Four Key take-aways from MiFID II Reverse Solicitation for MiCAR Reverse Solicitation

The question whether an authorisation is required for service providers based outside the European Union when providing regulated services to EU based clients is, in particular, relevant in the crypto space where large service providers are based in third-countries like the United States, the UK, Asia or in offshore jurisdictions (e.g. Mauritius, Seychelles, British Virgin Islands (BVI) or Cayman Islands).

Reverse solicitation in MiFID II and MiCAR

MiFID II provides for a reverse solicitation regime that allows third country firms to provide investment services (e.g., brokering of securities) to clients established or situated in the European Union. To apply, the service must be requested on the exclusive initiative of the client (so-called “Reverse Solicitation”). MiFID II requires EU Member States to implement a reverse solicitation regime in their national laws. If the reverse solicitation regime applies, no authorisation under the national implementation of MiFID II is required. MiFID II further describes that, where such a third‐country firm solicits clients in the European Union, it shall not be deemed to be a service provided at the own exclusive initiative of the client. This includes soliciting through an entity acting on the third‐country firm’s behalf or having close links with such third‐country firm or any other person acting on behalf of such entity.

MiCAR provides for a similar reverse solicitation regime. Where a client established or situated in the European Union initiates at its own exclusive initiative the provision of a crypto-asset service by a third‐country firm, the authorisation requirement does not apply. Since MiCAR, unlike MiFID II, is a regulation, it is directly applicable in each Member State and thus give no room whatsoever for different national treatment.

For MiFID II, the European Market and Securities Authority (ESMA) has already provided guidance on the provision of investment services by third-country firms in 2018 and published a reminder to firms of the MiFID II rules on ‘reverse solicitation’ in the context of the recent end of the UK transition period in 2021. Under MiCAR, by 30 December 2024 ESMA shall issue guidelines to specify the situations in which a third-country firm is deemed to solicit clients established or situated inside the European Union.

The reverse solicitation provisions under MiCAR have been drafted with the provisions of MiFID II in mind. They use a very similar wordings and MiCAR already takes some guidance on MiFID II into account. Thus, the two European legal acts are basically comparable with each other.

Key take-aways

From the MiFID II publications of ESMA on reverse solicitation, we believe that the following four key take ways can also be applied to reverse solicitation under MiCAR:

  1. Third-country firms may not use other persons to solicit on their behalf

    Nowadays, there is a lot of advertisement for firms done by influencers and other persons acting on behalf of a firm. We deem it likely that the regulators will scrutinise the links between third-country firms and those influencers and other persons carefully.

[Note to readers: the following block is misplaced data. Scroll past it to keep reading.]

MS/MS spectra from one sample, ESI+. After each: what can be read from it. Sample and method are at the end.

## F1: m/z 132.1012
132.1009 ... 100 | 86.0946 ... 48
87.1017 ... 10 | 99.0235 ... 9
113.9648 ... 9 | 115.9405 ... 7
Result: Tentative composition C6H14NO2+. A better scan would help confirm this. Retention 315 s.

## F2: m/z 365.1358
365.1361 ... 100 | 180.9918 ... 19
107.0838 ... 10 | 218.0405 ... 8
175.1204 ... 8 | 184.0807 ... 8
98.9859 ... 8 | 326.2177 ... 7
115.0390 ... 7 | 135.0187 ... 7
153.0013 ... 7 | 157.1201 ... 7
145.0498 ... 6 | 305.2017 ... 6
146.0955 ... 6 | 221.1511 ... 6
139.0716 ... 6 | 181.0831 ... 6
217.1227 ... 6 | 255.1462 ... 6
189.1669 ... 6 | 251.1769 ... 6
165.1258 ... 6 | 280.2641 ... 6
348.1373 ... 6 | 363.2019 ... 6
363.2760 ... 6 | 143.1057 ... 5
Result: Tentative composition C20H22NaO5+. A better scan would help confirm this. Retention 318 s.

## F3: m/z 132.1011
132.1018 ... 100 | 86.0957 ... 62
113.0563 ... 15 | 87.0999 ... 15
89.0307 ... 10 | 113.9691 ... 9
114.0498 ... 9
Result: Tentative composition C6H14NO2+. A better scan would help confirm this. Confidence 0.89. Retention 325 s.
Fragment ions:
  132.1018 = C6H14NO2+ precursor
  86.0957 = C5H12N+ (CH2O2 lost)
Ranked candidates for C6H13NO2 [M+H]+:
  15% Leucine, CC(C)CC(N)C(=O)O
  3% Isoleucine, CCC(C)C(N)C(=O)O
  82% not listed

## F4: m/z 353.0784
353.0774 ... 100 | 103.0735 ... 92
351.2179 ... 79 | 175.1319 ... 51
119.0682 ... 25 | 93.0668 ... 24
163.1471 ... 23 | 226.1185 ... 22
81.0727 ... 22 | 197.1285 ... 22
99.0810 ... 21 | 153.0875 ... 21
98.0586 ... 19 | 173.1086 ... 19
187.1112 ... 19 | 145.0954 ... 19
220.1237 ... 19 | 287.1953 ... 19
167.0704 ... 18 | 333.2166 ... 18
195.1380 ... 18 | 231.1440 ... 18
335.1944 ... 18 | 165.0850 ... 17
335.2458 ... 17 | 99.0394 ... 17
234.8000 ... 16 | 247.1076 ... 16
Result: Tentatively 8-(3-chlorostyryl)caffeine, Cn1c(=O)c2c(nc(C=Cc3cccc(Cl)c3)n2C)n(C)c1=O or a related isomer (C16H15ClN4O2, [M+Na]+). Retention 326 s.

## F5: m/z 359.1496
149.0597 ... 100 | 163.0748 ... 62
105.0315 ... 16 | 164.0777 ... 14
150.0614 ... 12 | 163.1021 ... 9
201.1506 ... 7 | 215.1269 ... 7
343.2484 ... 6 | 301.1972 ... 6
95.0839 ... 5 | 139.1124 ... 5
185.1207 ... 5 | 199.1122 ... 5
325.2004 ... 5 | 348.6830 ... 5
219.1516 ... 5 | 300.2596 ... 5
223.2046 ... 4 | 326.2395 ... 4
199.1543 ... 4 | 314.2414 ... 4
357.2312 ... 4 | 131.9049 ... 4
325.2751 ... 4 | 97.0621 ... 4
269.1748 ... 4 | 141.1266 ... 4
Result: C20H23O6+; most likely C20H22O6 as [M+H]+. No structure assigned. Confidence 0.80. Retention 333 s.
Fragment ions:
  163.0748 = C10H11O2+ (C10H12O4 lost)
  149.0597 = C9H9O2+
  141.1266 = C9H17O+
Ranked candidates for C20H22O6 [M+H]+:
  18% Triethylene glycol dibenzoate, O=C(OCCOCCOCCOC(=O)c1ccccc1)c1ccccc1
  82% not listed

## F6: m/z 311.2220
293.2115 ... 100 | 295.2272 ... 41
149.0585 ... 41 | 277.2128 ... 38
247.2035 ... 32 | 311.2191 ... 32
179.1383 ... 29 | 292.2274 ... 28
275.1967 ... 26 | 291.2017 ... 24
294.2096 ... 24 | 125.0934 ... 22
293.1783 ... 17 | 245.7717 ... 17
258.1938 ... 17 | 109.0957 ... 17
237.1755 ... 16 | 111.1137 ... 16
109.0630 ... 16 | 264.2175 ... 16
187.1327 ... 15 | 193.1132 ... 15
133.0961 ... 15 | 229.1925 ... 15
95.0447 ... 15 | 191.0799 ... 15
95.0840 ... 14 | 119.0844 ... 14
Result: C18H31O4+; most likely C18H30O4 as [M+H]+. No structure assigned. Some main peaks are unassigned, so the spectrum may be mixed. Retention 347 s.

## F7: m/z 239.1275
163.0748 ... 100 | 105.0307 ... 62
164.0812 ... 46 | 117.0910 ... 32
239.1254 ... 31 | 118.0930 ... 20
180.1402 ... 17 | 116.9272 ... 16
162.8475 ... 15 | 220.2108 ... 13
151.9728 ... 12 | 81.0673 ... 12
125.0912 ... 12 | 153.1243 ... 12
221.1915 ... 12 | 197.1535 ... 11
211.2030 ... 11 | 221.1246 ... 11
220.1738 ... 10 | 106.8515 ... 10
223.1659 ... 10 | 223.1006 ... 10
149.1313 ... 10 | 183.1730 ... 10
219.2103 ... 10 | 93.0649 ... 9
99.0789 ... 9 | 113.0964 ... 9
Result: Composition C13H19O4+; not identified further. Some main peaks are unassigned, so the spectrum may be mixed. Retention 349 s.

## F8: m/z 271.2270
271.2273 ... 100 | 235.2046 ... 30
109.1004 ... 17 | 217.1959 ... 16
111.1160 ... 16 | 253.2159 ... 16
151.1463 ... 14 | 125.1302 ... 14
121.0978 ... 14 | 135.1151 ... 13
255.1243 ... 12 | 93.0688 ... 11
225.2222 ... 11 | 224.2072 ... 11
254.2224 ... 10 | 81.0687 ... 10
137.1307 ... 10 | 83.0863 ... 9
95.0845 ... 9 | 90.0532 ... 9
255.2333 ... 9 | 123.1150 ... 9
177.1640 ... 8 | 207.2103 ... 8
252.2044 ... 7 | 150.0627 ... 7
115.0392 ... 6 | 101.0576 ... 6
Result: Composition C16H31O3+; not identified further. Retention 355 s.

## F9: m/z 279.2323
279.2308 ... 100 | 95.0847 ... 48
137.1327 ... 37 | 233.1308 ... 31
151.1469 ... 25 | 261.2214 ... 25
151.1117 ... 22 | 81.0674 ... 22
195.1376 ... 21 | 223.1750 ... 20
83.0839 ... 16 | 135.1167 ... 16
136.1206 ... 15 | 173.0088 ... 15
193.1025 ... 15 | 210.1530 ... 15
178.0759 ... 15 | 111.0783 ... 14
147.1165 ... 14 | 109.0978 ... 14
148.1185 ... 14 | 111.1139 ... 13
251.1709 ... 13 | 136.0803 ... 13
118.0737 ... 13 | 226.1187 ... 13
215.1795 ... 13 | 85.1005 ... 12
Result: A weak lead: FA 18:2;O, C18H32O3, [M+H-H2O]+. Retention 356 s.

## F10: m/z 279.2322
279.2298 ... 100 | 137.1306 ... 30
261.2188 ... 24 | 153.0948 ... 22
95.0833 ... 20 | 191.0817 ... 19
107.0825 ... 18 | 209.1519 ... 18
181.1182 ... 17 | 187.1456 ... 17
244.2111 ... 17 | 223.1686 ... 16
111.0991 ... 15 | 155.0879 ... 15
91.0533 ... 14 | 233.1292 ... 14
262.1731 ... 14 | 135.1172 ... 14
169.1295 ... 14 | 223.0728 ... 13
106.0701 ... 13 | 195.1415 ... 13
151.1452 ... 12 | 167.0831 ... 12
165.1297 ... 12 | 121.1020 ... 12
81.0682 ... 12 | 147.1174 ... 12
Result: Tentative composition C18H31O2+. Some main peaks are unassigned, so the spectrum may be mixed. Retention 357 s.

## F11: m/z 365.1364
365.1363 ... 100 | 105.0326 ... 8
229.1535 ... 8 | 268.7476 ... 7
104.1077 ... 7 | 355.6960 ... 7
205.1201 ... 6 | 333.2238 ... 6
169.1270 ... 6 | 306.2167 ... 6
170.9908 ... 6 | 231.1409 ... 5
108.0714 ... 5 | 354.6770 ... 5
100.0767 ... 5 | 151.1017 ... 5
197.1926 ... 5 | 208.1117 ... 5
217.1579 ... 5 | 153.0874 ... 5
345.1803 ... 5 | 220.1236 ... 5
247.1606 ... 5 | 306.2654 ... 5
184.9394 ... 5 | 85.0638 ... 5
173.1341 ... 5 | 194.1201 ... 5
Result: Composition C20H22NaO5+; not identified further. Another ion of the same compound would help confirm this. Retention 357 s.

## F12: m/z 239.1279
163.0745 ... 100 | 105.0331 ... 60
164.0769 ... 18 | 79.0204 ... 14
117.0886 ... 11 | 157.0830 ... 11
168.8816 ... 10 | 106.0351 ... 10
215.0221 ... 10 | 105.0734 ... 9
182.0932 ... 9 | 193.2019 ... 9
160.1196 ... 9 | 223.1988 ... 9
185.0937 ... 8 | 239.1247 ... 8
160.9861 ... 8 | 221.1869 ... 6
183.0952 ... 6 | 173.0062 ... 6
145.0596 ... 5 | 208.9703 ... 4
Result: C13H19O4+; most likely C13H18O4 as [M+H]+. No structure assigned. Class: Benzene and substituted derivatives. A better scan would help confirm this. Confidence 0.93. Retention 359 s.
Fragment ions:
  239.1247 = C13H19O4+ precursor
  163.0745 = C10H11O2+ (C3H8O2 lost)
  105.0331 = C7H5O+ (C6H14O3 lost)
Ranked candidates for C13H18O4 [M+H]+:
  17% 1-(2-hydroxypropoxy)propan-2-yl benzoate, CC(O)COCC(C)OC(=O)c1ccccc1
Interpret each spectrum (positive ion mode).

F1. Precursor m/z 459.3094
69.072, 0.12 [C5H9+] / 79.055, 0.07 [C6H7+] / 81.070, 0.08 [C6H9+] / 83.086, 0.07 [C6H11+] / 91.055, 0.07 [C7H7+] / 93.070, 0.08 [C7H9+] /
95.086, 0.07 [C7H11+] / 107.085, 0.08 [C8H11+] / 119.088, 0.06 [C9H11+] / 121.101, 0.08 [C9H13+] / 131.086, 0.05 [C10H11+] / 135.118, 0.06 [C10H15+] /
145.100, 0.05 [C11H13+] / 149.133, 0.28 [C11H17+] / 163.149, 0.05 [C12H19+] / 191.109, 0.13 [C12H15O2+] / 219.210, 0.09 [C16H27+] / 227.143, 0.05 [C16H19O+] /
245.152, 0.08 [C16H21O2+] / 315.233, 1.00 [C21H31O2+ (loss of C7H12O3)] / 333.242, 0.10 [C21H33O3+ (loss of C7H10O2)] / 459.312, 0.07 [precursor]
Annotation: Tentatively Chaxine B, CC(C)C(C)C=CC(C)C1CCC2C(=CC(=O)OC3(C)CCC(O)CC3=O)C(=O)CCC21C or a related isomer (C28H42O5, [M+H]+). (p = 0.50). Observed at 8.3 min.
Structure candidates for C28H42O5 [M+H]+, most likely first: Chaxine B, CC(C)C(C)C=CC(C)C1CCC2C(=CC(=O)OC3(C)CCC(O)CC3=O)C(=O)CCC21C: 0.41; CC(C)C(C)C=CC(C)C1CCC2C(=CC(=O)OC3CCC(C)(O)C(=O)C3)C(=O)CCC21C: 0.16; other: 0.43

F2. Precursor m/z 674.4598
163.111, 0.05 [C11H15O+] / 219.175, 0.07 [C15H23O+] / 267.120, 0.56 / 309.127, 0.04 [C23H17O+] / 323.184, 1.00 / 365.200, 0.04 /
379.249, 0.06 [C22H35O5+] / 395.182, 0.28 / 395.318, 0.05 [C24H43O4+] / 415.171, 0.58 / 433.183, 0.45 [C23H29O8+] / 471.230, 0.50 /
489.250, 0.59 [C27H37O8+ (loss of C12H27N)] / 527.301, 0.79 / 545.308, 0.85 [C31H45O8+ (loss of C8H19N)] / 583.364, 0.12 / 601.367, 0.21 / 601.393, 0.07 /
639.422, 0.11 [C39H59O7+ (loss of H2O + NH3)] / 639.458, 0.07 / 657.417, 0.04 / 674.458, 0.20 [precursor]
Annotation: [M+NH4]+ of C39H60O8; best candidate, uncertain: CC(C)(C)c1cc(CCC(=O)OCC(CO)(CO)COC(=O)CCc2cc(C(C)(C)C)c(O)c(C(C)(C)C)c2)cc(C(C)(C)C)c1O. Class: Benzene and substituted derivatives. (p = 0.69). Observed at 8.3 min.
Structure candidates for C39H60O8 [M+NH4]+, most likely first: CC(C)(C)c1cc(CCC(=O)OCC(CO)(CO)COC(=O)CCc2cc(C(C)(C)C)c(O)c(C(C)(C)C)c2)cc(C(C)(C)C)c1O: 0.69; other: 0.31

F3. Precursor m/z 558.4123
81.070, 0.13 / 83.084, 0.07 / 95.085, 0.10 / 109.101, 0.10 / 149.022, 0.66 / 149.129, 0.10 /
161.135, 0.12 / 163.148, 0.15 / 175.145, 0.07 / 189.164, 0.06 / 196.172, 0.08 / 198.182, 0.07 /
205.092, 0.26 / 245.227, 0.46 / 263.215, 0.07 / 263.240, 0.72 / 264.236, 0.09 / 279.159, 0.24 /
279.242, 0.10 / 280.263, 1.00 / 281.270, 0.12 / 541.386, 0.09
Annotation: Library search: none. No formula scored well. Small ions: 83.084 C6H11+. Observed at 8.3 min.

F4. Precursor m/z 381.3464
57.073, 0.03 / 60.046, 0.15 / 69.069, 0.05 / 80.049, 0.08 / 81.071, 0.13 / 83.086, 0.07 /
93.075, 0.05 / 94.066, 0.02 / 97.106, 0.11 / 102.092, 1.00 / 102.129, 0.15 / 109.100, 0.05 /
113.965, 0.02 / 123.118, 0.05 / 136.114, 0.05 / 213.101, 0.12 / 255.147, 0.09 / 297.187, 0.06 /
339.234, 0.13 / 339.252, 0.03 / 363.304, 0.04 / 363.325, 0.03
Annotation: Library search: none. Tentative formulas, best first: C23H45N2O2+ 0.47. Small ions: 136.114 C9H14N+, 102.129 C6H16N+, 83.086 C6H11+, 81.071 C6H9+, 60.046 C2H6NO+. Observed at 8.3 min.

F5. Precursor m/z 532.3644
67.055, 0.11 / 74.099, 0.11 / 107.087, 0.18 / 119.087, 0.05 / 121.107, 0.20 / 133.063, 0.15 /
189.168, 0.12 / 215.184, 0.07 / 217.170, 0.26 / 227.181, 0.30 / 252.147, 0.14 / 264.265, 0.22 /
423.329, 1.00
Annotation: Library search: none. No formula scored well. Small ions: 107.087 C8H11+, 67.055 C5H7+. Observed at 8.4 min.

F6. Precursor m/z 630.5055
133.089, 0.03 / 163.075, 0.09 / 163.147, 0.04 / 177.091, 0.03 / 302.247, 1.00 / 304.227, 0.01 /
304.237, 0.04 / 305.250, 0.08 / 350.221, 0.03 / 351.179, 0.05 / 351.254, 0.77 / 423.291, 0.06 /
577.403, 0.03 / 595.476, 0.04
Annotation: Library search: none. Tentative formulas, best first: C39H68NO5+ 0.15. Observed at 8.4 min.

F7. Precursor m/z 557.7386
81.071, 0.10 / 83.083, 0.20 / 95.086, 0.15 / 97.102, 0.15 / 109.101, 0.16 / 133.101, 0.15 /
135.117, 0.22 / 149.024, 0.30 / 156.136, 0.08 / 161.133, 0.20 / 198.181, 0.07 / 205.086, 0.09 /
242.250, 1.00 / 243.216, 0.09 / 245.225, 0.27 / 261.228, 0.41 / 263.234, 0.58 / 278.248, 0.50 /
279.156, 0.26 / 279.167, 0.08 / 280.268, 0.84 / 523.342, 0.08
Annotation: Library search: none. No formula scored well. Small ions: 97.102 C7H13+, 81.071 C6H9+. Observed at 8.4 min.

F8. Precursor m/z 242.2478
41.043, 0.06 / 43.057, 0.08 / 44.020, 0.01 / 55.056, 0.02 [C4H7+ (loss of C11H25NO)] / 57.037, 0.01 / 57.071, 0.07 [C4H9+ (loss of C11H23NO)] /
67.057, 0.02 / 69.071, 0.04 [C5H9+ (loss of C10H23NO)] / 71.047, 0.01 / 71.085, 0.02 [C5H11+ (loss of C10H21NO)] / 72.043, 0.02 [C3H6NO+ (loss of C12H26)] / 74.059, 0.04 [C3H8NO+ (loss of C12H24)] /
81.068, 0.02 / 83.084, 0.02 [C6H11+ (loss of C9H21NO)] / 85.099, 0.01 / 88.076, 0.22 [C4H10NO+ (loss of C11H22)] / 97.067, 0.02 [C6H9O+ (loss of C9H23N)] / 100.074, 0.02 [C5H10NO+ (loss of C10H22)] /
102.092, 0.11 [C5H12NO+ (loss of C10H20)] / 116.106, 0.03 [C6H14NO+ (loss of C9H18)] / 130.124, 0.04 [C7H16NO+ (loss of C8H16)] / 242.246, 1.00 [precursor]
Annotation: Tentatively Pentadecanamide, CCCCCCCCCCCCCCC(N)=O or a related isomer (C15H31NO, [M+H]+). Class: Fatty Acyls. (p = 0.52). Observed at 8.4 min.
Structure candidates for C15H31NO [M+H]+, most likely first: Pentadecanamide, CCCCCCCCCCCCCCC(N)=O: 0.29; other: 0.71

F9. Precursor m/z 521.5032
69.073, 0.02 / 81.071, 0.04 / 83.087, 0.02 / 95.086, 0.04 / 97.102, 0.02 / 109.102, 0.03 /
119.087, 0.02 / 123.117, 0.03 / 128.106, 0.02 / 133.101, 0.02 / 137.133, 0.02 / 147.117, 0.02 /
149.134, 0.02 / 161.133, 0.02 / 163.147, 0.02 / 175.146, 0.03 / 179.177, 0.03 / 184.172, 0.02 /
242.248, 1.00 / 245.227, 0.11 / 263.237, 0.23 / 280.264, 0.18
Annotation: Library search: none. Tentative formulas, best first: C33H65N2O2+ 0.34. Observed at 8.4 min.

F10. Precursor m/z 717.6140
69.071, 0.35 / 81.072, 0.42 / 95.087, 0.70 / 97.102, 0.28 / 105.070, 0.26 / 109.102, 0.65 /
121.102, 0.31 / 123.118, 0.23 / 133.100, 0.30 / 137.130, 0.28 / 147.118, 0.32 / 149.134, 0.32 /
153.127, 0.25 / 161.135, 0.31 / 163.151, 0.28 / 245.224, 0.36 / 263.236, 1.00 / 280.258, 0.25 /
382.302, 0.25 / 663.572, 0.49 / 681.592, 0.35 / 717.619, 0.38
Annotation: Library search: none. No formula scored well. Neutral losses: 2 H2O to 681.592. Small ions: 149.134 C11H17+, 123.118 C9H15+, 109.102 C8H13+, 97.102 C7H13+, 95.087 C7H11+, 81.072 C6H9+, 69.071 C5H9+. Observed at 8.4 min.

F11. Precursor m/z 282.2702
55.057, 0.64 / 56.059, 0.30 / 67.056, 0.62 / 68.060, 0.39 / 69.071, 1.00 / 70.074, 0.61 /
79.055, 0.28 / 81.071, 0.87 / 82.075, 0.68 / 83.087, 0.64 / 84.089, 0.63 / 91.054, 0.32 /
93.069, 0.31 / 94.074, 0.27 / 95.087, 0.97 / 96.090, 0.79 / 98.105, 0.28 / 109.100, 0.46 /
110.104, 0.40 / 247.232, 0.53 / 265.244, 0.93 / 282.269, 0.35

Already for MiFID II ESMA expressed the view that soliciting of EU clients is considered regardless of the person through whom the soliciting is performed: the third country firm itself, an entity acting on its behalf or having close links with such third country firm or any other person acting on behalf of such entity. This will mean that the third-country firm will have to carefully assess for which other parties it will be accountable for.

  2. Soliciting does not only cover traditional advertisement

    Crypto service providers usually communicate via online channels, for example X (formerly twitter). As we have seen in the case of reported BaFin investigations against a DeFi wallet, a tweet might bring third-country firms into trouble.

    ESMA reported its view that every means of communication used can qualify as solicitation. For MiFID II, ESMA expressly mentions press releases, advertising on internet, brochures, phone calls or face-to-face meetings.

  3. No offer of additional services

    Both, the reverse solicitation exemption under MiFID II as well as its MiCAR-pendant allow that the specifically requested service is provided (“shall not apply to the provision of that [crypto-asset] service”). Further offers of other regulated services by the third-party firm are not covered by the reverse solicitation exemption.

  4. Contractual clauses or disclaimers are not sufficient

The third-country firm will not benefit from contractual clauses or disclaimers that state that the service is only provided on the request of the client. It is important that the service is factually only provided on client’s request.

For MiFID II, this was set out in the recitals as well as highlighted by ESMA. For MiCAR, the EU lawmakers deemed it worth to include such a statement in the article covering reverse solicitation.

Irrespective of this, it is important that the third-country firm maintains documentation on how the service was requested by the client to prove that it did not solicit the client.


Reverse solicitation under the current MiFID II regime as well as under MiCAR is important for third-country firms. Whether an authorisation requirement applies is nevertheless treated differently by EU Member States. We advise clients on regular basis in various EU countries whether their activities require an authorisation and fall under EU and national regulations. By doing so, we allow our clients to base their services on a firm basis and avoid the risk of providing services unlawfully.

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